Sunday, January 15, 2006


Introduction to GIS and Remote Sensing

Perhaps the most common and widespread use of an ICT in conservation management and planning is GIS. Linking environmental data by location (aerial and satellite imagery with on-the-ground surveys, for example) can provide a much greater understanding of both built and natural environments. Conservation practitioners have a particular use for this in areas such as park planning, studying wildlife movements, monitoring environmental pollution and degradation, and determining optimal environments for endangered species.

Software packages such as ArcView provide a standard by which the data can be stored and shared, and numerous organisations, from the UNEP to local wildlife authorities, provide GIS databases for public use.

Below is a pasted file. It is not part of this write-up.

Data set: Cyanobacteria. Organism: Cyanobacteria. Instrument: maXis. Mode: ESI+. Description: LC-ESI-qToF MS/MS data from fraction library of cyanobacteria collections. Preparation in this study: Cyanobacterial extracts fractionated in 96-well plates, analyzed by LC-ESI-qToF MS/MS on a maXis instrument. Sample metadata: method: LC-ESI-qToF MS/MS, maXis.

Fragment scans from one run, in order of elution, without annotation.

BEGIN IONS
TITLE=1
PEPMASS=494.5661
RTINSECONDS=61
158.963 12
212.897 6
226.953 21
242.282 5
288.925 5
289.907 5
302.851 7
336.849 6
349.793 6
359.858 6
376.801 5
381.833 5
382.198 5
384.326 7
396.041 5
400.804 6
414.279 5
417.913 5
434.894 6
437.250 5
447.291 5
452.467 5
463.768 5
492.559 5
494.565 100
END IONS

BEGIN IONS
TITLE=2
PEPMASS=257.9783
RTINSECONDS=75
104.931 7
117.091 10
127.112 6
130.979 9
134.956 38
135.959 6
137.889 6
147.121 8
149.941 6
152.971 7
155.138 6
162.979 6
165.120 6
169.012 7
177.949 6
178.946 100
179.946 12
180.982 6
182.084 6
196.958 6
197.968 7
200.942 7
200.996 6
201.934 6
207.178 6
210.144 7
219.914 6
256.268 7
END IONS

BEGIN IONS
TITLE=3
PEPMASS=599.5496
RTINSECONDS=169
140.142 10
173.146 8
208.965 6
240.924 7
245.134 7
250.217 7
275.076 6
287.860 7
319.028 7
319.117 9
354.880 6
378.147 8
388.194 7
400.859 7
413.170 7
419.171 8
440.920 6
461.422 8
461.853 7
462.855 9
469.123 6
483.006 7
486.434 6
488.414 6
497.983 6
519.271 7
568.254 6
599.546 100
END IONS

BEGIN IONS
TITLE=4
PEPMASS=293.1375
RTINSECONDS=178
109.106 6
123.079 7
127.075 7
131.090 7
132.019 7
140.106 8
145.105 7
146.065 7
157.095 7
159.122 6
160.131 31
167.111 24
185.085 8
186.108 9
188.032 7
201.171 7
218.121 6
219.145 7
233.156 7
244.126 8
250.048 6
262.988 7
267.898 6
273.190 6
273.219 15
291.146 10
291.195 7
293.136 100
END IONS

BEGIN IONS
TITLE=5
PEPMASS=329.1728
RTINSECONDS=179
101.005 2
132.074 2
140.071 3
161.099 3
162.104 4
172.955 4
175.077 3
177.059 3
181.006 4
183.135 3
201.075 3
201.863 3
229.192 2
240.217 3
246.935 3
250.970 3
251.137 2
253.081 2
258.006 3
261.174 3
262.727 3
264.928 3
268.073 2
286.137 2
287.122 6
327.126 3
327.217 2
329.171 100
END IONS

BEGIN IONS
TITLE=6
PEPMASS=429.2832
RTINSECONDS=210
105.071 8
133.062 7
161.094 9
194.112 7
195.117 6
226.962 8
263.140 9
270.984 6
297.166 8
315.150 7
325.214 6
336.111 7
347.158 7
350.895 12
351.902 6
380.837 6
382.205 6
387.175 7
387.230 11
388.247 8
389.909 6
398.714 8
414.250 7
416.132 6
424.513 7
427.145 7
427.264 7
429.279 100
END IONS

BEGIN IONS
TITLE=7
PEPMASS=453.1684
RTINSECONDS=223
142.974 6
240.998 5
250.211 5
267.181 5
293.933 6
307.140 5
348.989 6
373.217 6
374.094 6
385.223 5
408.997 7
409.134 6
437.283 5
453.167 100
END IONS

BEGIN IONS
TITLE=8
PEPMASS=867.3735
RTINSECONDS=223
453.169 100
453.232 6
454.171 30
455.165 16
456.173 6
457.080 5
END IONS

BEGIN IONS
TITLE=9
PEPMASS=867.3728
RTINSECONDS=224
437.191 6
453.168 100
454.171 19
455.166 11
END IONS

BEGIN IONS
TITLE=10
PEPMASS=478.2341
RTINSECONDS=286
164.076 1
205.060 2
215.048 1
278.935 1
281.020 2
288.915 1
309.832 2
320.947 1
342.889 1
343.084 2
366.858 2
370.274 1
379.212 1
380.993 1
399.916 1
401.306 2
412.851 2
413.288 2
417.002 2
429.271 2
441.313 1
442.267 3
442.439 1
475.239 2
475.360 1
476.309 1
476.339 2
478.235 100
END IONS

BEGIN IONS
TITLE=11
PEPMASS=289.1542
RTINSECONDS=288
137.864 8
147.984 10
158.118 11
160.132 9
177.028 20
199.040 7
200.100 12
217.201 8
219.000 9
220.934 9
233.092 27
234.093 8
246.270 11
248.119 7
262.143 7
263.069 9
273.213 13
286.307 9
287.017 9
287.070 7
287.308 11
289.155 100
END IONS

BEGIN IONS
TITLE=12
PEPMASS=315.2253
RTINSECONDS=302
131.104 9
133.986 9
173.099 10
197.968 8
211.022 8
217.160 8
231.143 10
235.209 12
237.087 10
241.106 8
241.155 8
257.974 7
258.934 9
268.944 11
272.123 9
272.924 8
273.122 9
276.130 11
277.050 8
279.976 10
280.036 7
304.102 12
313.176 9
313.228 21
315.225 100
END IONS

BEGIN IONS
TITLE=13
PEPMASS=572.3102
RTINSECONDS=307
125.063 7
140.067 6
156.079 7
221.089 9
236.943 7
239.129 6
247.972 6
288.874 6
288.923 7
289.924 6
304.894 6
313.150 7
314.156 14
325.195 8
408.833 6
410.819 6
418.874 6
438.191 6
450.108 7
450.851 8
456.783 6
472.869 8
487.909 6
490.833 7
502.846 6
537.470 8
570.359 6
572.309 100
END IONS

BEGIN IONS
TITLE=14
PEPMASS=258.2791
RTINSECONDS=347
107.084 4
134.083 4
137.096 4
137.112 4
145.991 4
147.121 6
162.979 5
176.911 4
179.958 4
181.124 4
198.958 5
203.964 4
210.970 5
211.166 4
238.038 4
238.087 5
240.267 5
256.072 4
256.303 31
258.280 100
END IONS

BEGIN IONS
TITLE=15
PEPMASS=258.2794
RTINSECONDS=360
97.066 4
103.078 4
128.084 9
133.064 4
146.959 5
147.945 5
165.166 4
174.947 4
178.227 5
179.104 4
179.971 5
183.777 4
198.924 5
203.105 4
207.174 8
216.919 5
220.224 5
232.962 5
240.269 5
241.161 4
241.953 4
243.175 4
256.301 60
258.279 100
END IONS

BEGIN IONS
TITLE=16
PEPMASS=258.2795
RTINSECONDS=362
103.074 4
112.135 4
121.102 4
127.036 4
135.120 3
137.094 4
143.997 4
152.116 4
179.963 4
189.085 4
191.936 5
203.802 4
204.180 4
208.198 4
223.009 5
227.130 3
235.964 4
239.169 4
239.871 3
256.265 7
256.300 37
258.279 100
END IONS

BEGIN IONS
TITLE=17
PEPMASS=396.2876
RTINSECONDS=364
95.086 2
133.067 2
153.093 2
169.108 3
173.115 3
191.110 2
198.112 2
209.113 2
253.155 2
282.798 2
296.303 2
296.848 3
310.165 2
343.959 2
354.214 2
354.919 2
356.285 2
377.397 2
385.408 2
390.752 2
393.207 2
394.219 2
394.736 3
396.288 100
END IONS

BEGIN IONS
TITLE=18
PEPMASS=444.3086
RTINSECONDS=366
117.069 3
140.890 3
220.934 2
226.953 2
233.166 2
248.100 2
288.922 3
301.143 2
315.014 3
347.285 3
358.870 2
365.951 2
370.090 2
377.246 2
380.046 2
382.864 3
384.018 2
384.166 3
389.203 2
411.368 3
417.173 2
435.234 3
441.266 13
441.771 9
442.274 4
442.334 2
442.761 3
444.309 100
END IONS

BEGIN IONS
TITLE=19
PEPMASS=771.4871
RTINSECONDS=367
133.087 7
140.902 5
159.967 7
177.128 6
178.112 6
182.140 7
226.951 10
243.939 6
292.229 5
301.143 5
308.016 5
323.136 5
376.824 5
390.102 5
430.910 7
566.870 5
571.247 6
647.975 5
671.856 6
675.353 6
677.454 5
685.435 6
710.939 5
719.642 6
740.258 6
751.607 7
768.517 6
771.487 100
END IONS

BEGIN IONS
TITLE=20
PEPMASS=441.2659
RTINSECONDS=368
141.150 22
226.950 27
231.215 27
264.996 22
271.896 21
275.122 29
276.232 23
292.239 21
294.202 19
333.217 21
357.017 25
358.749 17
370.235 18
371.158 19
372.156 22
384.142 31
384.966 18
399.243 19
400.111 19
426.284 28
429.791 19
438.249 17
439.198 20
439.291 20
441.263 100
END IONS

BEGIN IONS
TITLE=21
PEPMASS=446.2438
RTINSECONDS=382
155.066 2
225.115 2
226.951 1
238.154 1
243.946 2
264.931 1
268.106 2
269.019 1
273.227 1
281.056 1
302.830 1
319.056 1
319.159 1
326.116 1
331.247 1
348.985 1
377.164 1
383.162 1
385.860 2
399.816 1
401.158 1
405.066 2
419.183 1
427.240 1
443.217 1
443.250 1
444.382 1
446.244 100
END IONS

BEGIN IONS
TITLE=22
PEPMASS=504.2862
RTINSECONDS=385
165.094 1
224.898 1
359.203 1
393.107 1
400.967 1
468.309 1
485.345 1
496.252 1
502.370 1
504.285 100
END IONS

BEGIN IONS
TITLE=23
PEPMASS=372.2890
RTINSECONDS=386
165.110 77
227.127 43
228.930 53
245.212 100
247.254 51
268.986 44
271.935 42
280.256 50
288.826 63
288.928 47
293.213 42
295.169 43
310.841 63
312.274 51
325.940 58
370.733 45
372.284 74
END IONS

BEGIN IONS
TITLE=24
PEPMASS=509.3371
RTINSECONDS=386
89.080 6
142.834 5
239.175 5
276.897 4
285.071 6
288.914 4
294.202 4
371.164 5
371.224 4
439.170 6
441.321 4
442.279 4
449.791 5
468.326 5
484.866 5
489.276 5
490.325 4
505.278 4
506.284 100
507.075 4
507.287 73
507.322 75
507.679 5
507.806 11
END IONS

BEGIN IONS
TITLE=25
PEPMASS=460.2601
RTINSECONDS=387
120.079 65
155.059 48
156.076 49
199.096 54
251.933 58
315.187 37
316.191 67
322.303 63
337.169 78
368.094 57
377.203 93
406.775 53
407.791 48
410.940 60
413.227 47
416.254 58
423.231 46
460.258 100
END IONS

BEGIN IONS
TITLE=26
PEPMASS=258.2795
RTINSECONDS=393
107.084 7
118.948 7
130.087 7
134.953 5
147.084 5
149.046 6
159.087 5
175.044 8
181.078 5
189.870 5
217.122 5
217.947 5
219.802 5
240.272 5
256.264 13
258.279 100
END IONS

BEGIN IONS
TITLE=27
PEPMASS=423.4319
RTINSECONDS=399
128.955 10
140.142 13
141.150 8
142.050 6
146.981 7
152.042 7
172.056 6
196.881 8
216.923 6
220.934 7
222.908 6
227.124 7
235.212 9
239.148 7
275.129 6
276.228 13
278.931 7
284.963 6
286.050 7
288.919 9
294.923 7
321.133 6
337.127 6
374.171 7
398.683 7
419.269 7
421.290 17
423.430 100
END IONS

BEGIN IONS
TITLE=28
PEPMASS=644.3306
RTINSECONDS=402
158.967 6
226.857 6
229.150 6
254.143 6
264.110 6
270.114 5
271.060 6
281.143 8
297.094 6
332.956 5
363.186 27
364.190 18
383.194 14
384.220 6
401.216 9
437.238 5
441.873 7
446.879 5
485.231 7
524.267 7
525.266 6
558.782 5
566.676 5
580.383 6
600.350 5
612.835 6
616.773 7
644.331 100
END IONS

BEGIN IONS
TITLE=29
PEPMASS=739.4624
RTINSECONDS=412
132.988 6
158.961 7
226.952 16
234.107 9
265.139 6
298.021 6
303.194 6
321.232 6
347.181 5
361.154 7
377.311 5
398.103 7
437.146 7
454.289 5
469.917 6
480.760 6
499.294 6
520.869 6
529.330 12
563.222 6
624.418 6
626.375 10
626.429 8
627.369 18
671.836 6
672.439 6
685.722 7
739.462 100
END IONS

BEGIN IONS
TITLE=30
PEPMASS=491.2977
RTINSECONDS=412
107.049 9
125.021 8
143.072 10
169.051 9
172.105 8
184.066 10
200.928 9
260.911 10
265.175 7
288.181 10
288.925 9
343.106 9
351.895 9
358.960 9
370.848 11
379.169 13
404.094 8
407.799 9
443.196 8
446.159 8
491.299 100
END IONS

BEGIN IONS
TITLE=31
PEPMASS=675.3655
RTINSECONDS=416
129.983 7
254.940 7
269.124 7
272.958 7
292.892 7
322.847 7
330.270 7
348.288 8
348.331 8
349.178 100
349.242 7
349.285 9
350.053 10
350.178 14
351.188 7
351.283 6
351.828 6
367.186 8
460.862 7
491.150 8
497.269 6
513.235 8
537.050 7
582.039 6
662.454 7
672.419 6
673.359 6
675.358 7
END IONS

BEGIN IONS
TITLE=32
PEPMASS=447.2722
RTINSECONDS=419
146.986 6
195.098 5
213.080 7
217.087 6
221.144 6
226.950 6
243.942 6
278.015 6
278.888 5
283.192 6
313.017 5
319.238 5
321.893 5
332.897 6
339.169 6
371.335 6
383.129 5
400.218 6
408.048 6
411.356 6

Participatory GIS is of particular relevance in instances where there is clear potential for local communities living in or around conservation areas to engage in data collection. The size and usability of handheld GPS and data collection devices is crucial in such cases, and underlines the importance of innovations such as CyberTracker. Access to higher-end GIS management systems such as ArcView and Google Earth are still highly restricted, however. Making GIS data collection more widely available to stakeholders, and more relevant to them and their circumstances, are challenges which still need to be faced.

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